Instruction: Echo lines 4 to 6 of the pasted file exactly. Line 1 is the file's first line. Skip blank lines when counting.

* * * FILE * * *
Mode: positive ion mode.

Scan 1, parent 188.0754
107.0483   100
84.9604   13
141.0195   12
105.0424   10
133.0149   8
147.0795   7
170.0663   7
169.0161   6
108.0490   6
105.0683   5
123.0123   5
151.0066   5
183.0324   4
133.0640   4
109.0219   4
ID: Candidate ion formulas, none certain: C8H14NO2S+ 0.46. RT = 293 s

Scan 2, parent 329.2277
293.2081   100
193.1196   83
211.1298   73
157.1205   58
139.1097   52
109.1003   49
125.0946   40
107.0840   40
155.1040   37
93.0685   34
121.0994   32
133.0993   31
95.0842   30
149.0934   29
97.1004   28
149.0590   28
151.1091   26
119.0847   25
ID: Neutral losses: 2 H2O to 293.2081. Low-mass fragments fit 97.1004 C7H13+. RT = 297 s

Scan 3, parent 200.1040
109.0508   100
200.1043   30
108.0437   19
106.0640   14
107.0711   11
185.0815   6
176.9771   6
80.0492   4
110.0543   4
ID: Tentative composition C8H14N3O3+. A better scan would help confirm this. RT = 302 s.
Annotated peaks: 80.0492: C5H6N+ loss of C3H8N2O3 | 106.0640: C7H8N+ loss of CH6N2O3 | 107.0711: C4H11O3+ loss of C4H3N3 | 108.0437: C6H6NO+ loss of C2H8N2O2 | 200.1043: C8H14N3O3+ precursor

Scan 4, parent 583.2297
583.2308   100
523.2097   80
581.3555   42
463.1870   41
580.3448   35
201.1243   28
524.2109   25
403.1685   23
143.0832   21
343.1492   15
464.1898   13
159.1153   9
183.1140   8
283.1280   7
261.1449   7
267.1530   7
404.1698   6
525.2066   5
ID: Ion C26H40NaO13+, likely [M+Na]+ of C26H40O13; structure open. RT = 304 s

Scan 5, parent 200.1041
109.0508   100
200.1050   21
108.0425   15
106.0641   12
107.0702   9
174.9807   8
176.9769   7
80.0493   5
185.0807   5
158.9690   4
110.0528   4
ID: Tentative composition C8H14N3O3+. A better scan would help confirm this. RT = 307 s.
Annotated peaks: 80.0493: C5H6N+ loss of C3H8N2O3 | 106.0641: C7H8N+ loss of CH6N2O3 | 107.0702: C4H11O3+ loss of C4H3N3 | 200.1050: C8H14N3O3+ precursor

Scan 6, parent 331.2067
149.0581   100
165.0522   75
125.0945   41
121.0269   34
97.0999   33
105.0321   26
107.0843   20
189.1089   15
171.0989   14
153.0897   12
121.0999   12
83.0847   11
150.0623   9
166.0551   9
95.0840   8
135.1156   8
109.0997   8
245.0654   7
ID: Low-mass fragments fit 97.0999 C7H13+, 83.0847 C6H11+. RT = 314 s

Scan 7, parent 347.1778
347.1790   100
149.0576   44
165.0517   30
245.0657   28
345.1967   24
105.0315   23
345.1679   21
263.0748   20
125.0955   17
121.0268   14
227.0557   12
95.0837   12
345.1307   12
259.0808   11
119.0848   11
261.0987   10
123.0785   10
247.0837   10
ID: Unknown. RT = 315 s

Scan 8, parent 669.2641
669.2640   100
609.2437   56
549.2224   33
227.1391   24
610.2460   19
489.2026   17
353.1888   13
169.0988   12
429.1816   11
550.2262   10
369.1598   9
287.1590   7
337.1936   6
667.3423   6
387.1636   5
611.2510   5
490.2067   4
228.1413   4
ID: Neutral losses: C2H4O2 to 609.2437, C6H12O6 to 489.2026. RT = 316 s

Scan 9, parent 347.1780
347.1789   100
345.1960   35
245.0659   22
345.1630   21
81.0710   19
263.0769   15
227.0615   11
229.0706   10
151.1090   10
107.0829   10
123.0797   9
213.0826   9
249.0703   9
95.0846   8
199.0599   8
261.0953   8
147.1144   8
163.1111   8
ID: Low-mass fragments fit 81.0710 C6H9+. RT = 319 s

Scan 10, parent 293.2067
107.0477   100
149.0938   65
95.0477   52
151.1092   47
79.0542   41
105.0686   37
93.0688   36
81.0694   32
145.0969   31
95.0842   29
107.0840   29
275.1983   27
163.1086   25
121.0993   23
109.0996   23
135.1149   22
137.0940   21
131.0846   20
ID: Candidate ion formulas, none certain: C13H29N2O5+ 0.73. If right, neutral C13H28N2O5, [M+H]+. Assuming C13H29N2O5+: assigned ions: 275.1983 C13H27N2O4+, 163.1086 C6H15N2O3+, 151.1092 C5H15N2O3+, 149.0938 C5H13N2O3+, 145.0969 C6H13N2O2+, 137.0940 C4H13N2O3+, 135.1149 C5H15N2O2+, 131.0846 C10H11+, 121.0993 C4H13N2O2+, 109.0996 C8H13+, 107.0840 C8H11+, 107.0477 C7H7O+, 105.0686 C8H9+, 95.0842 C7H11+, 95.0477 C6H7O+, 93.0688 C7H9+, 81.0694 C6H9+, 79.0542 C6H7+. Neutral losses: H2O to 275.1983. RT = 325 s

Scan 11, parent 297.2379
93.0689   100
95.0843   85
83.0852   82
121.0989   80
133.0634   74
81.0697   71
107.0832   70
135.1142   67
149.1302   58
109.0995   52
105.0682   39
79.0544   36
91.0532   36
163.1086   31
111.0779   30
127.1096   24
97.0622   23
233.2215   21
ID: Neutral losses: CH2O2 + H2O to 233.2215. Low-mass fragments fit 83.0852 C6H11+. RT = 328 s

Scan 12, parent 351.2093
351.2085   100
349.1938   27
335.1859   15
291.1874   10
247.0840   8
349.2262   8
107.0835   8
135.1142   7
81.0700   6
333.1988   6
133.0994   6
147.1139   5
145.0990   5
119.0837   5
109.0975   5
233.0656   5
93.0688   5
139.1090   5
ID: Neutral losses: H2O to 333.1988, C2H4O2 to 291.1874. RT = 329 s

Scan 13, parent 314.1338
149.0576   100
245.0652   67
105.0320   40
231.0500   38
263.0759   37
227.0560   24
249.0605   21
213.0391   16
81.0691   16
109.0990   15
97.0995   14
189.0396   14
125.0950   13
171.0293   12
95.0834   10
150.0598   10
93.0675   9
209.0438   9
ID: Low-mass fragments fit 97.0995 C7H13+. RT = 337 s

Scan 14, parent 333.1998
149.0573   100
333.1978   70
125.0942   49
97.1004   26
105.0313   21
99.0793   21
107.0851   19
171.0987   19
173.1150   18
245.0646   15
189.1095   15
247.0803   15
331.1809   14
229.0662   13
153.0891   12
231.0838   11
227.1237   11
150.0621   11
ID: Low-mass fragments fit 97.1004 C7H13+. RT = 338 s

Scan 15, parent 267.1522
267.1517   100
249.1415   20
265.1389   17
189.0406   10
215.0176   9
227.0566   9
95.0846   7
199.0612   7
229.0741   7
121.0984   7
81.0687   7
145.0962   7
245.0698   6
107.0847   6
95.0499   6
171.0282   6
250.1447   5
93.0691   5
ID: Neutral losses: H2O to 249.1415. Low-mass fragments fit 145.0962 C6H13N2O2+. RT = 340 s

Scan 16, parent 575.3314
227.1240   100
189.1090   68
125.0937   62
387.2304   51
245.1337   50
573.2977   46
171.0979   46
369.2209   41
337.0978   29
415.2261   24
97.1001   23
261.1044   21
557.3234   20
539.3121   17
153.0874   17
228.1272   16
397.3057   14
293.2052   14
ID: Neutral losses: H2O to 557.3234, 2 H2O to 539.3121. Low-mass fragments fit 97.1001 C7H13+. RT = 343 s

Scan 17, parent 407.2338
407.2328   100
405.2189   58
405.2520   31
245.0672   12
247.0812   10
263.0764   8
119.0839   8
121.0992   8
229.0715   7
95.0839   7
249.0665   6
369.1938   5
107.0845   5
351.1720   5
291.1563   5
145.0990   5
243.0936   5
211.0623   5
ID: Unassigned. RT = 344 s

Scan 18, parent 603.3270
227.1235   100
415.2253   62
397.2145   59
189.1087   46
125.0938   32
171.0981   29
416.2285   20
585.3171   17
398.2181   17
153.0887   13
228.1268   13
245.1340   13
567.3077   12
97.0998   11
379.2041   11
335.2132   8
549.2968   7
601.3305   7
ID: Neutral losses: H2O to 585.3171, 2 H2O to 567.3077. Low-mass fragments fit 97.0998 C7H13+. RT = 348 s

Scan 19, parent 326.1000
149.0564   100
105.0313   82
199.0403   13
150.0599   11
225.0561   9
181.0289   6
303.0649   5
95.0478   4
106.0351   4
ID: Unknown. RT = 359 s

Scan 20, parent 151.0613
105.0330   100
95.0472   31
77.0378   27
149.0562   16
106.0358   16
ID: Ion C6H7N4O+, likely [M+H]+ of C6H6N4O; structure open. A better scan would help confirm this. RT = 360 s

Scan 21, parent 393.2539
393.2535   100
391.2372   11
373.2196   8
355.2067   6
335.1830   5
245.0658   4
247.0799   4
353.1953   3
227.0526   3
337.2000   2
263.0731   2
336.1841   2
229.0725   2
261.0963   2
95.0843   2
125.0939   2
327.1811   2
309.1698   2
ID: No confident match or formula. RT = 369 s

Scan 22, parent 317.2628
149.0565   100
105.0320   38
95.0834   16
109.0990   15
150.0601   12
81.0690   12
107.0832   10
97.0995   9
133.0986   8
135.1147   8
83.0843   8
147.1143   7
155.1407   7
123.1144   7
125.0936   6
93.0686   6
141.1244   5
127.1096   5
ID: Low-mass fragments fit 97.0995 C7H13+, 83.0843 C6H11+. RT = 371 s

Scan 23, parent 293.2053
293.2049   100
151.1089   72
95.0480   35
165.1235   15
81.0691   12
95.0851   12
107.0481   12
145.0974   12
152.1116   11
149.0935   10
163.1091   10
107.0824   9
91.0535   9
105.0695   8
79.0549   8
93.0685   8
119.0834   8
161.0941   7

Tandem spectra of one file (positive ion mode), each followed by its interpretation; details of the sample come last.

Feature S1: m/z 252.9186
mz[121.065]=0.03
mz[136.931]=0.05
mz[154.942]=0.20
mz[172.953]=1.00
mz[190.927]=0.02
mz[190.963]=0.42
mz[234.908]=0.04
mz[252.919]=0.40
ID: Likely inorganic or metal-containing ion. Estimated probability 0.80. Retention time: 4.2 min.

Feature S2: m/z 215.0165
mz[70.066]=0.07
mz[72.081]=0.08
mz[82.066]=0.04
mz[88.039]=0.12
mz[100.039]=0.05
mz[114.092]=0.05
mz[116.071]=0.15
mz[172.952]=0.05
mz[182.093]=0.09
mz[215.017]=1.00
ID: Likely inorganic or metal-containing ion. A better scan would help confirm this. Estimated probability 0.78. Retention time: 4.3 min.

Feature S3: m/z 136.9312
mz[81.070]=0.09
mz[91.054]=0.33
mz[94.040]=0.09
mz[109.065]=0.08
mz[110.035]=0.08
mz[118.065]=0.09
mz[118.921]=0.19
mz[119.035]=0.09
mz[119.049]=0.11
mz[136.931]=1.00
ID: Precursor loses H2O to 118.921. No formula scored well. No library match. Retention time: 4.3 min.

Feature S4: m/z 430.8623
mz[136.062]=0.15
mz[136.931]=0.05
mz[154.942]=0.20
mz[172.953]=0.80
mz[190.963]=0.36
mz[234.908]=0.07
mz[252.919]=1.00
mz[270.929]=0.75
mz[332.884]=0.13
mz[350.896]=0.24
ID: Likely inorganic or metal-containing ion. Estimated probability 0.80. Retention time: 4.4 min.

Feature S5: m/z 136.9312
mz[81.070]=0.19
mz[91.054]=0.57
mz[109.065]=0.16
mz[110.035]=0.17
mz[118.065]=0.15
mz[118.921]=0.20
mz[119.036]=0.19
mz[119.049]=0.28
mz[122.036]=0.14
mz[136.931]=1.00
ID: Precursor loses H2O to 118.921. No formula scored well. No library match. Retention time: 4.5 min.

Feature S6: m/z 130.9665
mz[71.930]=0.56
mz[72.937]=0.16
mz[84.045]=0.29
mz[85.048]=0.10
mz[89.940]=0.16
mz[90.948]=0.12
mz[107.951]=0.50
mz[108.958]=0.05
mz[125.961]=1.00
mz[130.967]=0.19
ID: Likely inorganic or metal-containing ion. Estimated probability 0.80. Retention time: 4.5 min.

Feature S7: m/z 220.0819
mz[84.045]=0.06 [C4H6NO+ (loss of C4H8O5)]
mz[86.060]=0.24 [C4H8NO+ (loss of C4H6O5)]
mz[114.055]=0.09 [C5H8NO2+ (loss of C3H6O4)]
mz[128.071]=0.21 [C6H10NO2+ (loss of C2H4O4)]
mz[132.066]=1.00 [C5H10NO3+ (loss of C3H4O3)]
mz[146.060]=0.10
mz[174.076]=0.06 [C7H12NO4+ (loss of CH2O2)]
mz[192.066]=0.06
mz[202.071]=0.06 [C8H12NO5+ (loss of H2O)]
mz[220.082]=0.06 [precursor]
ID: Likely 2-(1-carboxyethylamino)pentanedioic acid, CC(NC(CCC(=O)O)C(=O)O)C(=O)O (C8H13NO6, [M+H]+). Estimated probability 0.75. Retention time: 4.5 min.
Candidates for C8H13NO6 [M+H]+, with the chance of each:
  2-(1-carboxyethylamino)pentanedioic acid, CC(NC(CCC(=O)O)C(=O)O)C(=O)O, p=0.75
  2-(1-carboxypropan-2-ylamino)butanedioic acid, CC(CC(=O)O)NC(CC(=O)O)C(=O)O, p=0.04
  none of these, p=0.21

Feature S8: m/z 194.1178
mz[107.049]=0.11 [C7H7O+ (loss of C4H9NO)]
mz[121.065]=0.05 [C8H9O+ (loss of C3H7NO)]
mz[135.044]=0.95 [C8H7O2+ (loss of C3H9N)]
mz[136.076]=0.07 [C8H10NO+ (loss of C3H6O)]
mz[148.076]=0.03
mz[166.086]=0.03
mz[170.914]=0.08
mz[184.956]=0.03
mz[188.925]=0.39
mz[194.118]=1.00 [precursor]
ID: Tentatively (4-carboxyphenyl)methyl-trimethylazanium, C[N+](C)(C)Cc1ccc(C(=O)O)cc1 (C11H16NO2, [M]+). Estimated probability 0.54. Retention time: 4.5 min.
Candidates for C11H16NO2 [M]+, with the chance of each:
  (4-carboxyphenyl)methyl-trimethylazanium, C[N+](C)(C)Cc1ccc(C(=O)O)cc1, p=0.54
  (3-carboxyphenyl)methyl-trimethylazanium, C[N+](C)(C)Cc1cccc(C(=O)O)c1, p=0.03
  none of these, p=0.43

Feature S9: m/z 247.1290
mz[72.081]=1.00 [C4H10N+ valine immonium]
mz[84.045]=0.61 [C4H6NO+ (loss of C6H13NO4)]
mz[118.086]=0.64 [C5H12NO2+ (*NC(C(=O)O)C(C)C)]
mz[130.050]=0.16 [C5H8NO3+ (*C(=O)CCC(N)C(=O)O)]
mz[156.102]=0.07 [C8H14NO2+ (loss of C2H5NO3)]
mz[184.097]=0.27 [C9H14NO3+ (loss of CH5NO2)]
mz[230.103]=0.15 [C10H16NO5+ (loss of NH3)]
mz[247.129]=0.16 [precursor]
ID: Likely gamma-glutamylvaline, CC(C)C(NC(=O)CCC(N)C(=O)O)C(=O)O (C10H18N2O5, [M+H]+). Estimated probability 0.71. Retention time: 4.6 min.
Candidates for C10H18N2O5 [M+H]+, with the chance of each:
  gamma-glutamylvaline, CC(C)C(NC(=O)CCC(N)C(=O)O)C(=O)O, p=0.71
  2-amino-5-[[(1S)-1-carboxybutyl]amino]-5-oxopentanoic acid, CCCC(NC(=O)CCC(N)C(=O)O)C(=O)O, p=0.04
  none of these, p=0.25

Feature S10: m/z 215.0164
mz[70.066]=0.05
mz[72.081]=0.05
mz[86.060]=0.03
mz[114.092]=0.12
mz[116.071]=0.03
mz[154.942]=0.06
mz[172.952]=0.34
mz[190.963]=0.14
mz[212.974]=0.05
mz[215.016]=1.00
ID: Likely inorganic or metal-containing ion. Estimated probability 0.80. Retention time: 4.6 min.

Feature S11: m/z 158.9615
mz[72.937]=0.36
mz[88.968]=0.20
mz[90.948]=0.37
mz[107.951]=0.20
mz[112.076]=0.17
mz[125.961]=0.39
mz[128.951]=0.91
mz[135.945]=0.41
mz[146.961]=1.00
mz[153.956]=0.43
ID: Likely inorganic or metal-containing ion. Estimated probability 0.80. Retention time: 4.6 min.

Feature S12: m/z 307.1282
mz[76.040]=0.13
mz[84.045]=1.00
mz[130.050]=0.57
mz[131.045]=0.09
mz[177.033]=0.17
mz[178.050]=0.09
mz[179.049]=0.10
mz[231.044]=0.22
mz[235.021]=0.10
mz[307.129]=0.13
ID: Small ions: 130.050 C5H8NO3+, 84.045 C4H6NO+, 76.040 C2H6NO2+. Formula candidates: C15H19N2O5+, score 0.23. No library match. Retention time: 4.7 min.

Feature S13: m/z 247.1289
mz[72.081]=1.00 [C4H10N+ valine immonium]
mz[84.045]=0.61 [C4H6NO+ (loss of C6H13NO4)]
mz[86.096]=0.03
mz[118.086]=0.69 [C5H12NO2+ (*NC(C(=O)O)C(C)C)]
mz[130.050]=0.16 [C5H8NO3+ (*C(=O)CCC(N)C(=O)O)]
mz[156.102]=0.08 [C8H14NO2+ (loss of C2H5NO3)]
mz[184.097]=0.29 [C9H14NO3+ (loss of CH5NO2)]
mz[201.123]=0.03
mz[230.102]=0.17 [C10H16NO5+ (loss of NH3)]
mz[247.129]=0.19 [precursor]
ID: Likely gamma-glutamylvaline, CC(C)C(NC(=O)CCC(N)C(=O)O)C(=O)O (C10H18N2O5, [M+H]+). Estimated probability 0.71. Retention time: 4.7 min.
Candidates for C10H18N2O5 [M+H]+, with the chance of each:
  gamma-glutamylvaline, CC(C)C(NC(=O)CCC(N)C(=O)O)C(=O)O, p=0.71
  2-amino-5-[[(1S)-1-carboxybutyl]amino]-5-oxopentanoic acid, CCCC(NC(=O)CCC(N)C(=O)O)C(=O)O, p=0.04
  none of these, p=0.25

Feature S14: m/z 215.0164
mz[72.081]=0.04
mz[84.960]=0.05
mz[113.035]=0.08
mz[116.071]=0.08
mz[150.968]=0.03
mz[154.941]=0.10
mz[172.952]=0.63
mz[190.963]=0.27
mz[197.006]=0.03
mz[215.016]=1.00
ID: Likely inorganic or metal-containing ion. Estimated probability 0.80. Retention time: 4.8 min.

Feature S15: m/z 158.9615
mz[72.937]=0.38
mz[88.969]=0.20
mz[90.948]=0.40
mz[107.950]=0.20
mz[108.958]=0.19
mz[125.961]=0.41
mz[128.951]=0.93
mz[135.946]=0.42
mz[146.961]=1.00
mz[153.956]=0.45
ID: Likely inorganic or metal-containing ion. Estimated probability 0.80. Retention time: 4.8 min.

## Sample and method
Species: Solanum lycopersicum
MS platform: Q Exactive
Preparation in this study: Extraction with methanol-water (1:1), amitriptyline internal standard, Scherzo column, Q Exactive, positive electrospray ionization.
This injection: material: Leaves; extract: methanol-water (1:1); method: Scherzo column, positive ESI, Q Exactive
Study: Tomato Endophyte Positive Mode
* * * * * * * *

84.9604   13
141.0195   12
105.0424   10